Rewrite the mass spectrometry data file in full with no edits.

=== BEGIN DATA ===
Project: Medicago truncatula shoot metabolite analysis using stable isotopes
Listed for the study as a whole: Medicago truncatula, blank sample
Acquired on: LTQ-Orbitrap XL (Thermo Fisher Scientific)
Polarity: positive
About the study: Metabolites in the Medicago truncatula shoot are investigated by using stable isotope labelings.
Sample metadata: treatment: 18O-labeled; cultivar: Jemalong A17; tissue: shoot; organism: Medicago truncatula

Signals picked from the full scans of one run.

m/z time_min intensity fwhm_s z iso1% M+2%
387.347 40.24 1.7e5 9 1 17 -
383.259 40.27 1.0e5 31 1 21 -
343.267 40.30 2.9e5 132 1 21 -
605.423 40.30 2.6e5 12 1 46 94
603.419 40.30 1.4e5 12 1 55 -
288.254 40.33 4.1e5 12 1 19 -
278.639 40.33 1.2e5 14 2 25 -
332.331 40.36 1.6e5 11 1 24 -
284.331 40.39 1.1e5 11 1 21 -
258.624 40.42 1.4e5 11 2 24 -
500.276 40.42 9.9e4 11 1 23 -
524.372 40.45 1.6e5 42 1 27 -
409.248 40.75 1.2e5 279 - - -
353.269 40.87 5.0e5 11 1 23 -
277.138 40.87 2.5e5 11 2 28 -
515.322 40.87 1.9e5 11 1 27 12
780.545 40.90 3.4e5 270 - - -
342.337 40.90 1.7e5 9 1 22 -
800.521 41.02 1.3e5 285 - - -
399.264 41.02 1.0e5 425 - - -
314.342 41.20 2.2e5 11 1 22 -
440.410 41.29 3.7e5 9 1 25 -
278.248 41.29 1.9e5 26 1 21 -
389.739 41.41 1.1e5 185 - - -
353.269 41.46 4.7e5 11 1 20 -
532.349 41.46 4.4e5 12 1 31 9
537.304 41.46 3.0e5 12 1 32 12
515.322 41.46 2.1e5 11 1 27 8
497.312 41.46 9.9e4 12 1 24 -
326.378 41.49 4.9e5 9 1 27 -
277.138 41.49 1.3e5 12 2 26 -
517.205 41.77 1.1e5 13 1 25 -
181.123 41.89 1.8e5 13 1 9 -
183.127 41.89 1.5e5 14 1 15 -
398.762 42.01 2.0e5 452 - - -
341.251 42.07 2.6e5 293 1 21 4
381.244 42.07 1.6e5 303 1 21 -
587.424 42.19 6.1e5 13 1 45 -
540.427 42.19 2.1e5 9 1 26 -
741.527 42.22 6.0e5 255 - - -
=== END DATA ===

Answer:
Project: Medicago truncatula shoot metabolite analysis using stable isotopes
Listed for the study as a whole: Medicago truncatula, blank sample
Acquired on: LTQ-Orbitrap XL (Thermo Fisher Scientific)
Polarity: positive
About the study: Metabolites in the Medicago truncatula shoot are investigated by using stable isotope labelings.
Sample metadata: treatment: 18O-labeled; cultivar: Jemalong A17; tissue: shoot; organism: Medicago truncatula

Signals picked from the full scans of one run.

m/z time_min intensity fwhm_s z iso1% M+2%
387.347 40.24 1.7e5 9 1 17 -
383.259 40.27 1.0e5 31 1 21 -
343.267 40.30 2.9e5 132 1 21 -
605.423 40.30 2.6e5 12 1 46 94
603.419 40.30 1.4e5 12 1 55 -
288.254 40.33 4.1e5 12 1 19 -
278.639 40.33 1.2e5 14 2 25 -
332.331 40.36 1.6e5 11 1 24 -
284.331 40.39 1.1e5 11 1 21 -
258.624 40.42 1.4e5 11 2 24 -
500.276 40.42 9.9e4 11 1 23 -
524.372 40.45 1.6e5 42 1 27 -
409.248 40.75 1.2e5 279 - - -
353.269 40.87 5.0e5 11 1 23 -
277.138 40.87 2.5e5 11 2 28 -
515.322 40.87 1.9e5 11 1 27 12
780.545 40.90 3.4e5 270 - - -
342.337 40.90 1.7e5 9 1 22 -
800.521 41.02 1.3e5 285 - - -
399.264 41.02 1.0e5 425 - - -
314.342 41.20 2.2e5 11 1 22 -
440.410 41.29 3.7e5 9 1 25 -
278.248 41.29 1.9e5 26 1 21 -
389.739 41.41 1.1e5 185 - - -
353.269 41.46 4.7e5 11 1 20 -
532.349 41.46 4.4e5 12 1 31 9
537.304 41.46 3.0e5 12 1 32 12
515.322 41.46 2.1e5 11 1 27 8
497.312 41.46 9.9e4 12 1 24 -
326.378 41.49 4.9e5 9 1 27 -
277.138 41.49 1.3e5 12 2 26 -
517.205 41.77 1.1e5 13 1 25 -
181.123 41.89 1.8e5 13 1 9 -
183.127 41.89 1.5e5 14 1 15 -
398.762 42.01 2.0e5 452 - - -
341.251 42.07 2.6e5 293 1 21 4
381.244 42.07 1.6e5 303 1 21 -
587.424 42.19 6.1e5 13 1 45 -
540.427 42.19 2.1e5 9 1 26 -
741.527 42.22 6.0e5 255 - - -